The lead track “Burning Spirits” on the new LP (no relation to the Japanese crust fest, to my knowledge), starts off with a slowly building medley of primitive synth and drum effects, like an early Foetus song. Finally, swirling psychedelic guitars kick in and then howling, Exorcist-style vocals issue forth from the white noise maelstrom. Here, the vocals are a little like Bone Awl or Transilvanian Hunger-era Darkthrone. Fans of black metal would definitely dig this, and, in fact, “Burning Spirits” seems to be a live fan favorite. It’s not hard to imagine Varg Vikernes of Burzum making a track like “Burning Spirits” back when he was experimenting with synth-only compositions. RØSENKØPF are not quite as lo-fi as Burzum’s synth-only stuff, and there is something about RØSENKØPF’s overall style of music that reminds of newer lo-fi goth rock acts like Blank Dogs, Blessure Grave, Grave Babies, and Soft Kill. And yet RØSENKØPF are more experimental than any of those bands.
My favorite track on RØSENKØPF’s LP is probably “Heed.” (RØSENKØPF drummer Emil also notes that this is his personal favorite song by the band.) It’s in “Heed” that I can most clearly hear strains of bands like the Birthday Party, Bauhaus, and other deathrock acts. Saira’s low, rumbling bass is great; Soren’s twangy Birthday Party-esque guitar fits perfectly. The nearly 6 minute-long song sounds a little like an acid-soaked jam session between a drunken Nick Cave, Whitehouse, and Bone Awl on shrooms. The vocals get a little howly, again, at the song’s apex – something that adds an unexpected black metal element into the mix. Live, Emil’s drumming is simply incredible (see the video of this track below). The band state that a common technique of theirs is to use a pre-programmed drum machine with Emil’s live drumming tracked on top of it.
Indeed, there is a “jam session” quality to RØSENKØPF’s songs, and this is only partially reflected in the fact that most tracks hover close to the six minute mark. (The song “Burning Spirits” is itself about seven and half minutes long.) RØSENKØPF’s songs have unique underlying structures; there is the feeling that by the time one reaches the end of a song one is listening to something completely different than how the song began. A good example of this is the track “Troth,” which is a wandering musical journey from point A, to point B, to point X, then back to point C, and so on. The early experimental synthpunk of acts like Nervous Gender or Reseau d’Ombres figure large in my impression of RØSENKØPF’s sound, and even if the band isn’t cognizant of these influences, they feel like kindred souls to RØSENKØPF to me nonetheless. It’s easy for me to imagine RØSENKØPF developing into a band like Lost Sounds – especially the way Lost Sounds sounded on their first LP, 1999’s Memphis is Dead, when that band tried to mix black metal, deathrock, and garage punk together into a strange new mix. (See Lost Sounds songs “It’s My Dream” and “Satan Bought Me.”) If Rosenkopf proceeded in that trajectory, it would be a great development; but even if they stayed as they are they would still stand out as one of the more original bands working in this territory today.
Unlike fellow Wierd artists like Martial Canterel, RØSENKØPF’s songs are not generally danceable. So, although RØSENKØPF’s name (and the way they spell it) might attract fans of witch house, it should be known that the band’s stuttering drum beats, Soren’s swirling guitars, spacey synths, and screaming vocals ensure folks will be more likely to want to drink absinthe and take acid to RØSENKØPF, not pack the dance floor. “RØSENKØPF is the result of the combined influence of 3 people coming from very different points of reference,” bassist Saira recently explained, which is easily believable. “There was no pre-meditated plan. This is just what comes from us working together.” Singer/guitarist Soren added, “We try not take ourselves too seriously.”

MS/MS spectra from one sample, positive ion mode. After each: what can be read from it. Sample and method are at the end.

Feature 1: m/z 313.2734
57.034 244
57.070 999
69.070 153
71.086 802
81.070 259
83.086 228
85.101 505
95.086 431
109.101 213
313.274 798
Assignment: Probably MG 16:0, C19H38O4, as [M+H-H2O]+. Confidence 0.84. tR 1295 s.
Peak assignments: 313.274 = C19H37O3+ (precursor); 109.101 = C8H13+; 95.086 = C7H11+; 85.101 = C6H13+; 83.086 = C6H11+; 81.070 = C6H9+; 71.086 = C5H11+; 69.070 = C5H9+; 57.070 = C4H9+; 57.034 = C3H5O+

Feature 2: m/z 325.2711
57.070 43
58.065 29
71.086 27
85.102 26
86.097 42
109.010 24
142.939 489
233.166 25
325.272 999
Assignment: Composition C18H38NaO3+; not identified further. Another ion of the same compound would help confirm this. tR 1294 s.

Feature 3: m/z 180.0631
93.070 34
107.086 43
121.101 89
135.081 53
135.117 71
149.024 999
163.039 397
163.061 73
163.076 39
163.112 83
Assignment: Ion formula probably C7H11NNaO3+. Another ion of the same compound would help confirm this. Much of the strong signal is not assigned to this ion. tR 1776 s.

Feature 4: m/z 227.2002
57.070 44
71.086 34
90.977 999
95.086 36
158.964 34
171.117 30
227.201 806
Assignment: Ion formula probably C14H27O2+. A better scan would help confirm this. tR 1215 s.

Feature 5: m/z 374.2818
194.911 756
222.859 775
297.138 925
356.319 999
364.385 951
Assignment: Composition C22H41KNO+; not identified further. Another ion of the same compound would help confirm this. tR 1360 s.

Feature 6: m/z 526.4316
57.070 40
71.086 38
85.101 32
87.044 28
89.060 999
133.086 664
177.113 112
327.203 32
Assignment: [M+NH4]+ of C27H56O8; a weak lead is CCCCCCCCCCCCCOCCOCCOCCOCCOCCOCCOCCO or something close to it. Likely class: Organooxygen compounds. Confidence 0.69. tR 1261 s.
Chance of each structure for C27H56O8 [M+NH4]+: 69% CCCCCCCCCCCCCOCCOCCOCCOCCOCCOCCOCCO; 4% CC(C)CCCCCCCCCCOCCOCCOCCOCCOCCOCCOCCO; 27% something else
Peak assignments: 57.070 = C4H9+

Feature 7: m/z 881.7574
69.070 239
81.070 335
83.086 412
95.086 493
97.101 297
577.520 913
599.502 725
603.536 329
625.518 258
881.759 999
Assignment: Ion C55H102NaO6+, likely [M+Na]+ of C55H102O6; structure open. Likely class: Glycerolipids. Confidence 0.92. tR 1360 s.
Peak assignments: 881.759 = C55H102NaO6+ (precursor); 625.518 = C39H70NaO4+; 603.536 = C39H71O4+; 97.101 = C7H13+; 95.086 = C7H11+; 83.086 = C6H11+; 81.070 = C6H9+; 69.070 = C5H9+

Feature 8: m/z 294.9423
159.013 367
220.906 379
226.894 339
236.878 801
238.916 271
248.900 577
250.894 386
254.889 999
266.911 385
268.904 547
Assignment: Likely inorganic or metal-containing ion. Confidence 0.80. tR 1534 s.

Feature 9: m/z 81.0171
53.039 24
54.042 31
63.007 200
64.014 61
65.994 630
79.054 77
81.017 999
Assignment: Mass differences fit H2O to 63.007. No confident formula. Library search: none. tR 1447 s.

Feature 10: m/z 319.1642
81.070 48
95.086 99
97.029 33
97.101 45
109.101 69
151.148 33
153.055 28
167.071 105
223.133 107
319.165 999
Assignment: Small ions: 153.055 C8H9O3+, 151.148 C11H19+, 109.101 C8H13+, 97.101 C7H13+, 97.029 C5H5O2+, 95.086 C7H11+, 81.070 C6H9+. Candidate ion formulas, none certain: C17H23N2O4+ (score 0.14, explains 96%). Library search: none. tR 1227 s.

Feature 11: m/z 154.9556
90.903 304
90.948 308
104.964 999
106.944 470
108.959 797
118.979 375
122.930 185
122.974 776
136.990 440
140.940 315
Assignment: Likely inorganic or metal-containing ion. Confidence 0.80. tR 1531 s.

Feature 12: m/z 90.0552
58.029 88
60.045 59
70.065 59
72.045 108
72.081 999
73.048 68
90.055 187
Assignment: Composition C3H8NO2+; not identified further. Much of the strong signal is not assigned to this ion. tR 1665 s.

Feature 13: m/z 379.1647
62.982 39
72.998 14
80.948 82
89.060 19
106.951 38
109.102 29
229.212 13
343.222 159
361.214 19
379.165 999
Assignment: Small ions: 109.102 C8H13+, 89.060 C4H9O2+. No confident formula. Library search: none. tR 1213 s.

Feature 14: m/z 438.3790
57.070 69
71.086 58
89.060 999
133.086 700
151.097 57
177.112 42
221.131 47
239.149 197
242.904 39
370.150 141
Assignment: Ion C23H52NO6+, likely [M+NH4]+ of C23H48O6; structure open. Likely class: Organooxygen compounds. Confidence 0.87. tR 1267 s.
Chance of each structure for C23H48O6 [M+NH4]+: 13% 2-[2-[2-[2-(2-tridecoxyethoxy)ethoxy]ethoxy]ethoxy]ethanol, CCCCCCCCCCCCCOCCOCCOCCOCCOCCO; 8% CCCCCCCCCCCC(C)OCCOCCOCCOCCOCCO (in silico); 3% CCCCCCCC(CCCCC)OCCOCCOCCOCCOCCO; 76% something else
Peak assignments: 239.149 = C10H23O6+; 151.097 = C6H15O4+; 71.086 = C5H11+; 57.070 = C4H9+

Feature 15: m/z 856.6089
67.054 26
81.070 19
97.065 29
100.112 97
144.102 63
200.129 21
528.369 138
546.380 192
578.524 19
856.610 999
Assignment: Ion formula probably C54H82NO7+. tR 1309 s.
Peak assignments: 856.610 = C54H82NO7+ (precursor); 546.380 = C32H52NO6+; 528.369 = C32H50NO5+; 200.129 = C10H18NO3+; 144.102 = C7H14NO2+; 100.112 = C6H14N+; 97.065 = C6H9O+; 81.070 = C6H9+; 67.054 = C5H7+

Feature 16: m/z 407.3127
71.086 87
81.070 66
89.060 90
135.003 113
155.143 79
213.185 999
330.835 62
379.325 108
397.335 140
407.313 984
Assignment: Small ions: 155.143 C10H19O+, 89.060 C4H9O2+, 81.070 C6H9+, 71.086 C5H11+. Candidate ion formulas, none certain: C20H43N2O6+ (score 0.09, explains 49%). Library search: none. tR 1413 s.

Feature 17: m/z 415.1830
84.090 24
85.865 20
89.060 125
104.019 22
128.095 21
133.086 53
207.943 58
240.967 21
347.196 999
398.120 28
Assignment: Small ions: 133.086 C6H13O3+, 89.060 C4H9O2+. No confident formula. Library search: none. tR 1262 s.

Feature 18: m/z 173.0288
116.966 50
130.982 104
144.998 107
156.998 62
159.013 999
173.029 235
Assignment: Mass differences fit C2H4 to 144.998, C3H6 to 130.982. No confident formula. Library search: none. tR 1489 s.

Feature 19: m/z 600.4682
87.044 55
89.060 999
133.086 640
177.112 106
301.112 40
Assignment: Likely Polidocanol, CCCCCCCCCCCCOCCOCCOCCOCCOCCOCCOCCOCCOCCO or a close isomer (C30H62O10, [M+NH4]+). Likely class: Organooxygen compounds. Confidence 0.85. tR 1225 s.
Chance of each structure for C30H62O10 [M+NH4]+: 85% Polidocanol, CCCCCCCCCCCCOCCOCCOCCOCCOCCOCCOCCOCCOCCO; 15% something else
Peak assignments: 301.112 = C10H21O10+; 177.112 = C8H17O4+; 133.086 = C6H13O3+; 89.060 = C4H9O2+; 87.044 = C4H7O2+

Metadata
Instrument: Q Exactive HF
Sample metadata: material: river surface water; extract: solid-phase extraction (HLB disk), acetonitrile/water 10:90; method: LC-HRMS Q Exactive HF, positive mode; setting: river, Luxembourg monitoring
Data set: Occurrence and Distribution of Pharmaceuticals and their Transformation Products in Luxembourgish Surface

If you like no wave-y type stuff like Nervous Gender, early experimental industrial like Foetus or some of Chrome’s psychedelic postpunk, experimental black metal, and the weirder early stuff by Alien Sex Fiend (or better yet, Alien Sex Fiend collaborating with Whitehouse) you will dig RØSENKØPF. Their approach is novel and even kind of deconstructionist – stripping down aspects of various genres of music and recombining disparate elements into a darkly trippy new whole. Simmering and noisy tension music, sizzling with white noise, bleak psychedelia, and suffused with shadowy undertones — that is RØSENKØPF in a nutshell.
Zach of the Spectres recently did a great interview with RØSENKØPF here.
2.Hexvessel No Holier Temple
Text by Astrid Tonella
Label: Svart Records
Hexvessel – No Holier Temple
In 2011, Hexvessel released its debut album Downbearer, a little jewel that has rocked my soul for quite a while and has become very intimate to me. For those who are not familiar with the band, Hexvessel is a psychedelic rock folk octet hailing from Finland, founded by Mat “Kvohst” McNerney vocalist for Dødheimsgard and Code.
After a first album highly acclaimed by the critics, there was no wonder Hexvessel’s second opus No Holier Temple was highly awaited. But with no surprise, the band offers us another very unique masterpiece. This is a very daring album, powerful and extremely varied as much in the choice of instruments as in the difference ambiances and emotions it provides. The sound of Holier No Temple sounds like it could have been recorded in the early 70’s, which enhances the vibe researched and adds coherence to the whole album. Its atmosphere and identity is so strong that you’ll feel teleported somewhere in a Finnish forest while listening to it. What is interesting about this record is that you can get it right from the first listen. Full of subtleties, you’ll pick something new each time you listen to it, which shows how rich this album is.
The opus opens with “Heaven On Earth Magic,” which is a prelude to the journey Hexvessel is about to embark on with you. An acoustic ballad that resounds like a hypnotic enchantment, as if the spoken lines were meant to take up your mind and set you in phase with Mother Nature.
The ceremony continues with the bewitching “Woods to Conjure,” a very dramatic yet soft piece. With this track, the band sets the tone for the rest of the album and shows that they control perfectly the blend of genres and the incorporation of new sounds. The guitars, McNervey’s gifted voice and choir intoxicate you right from the start. The hypnotic trumpets, completely unattended, add drama, make you shiver and contribute to build one of the strongest pieces of the album.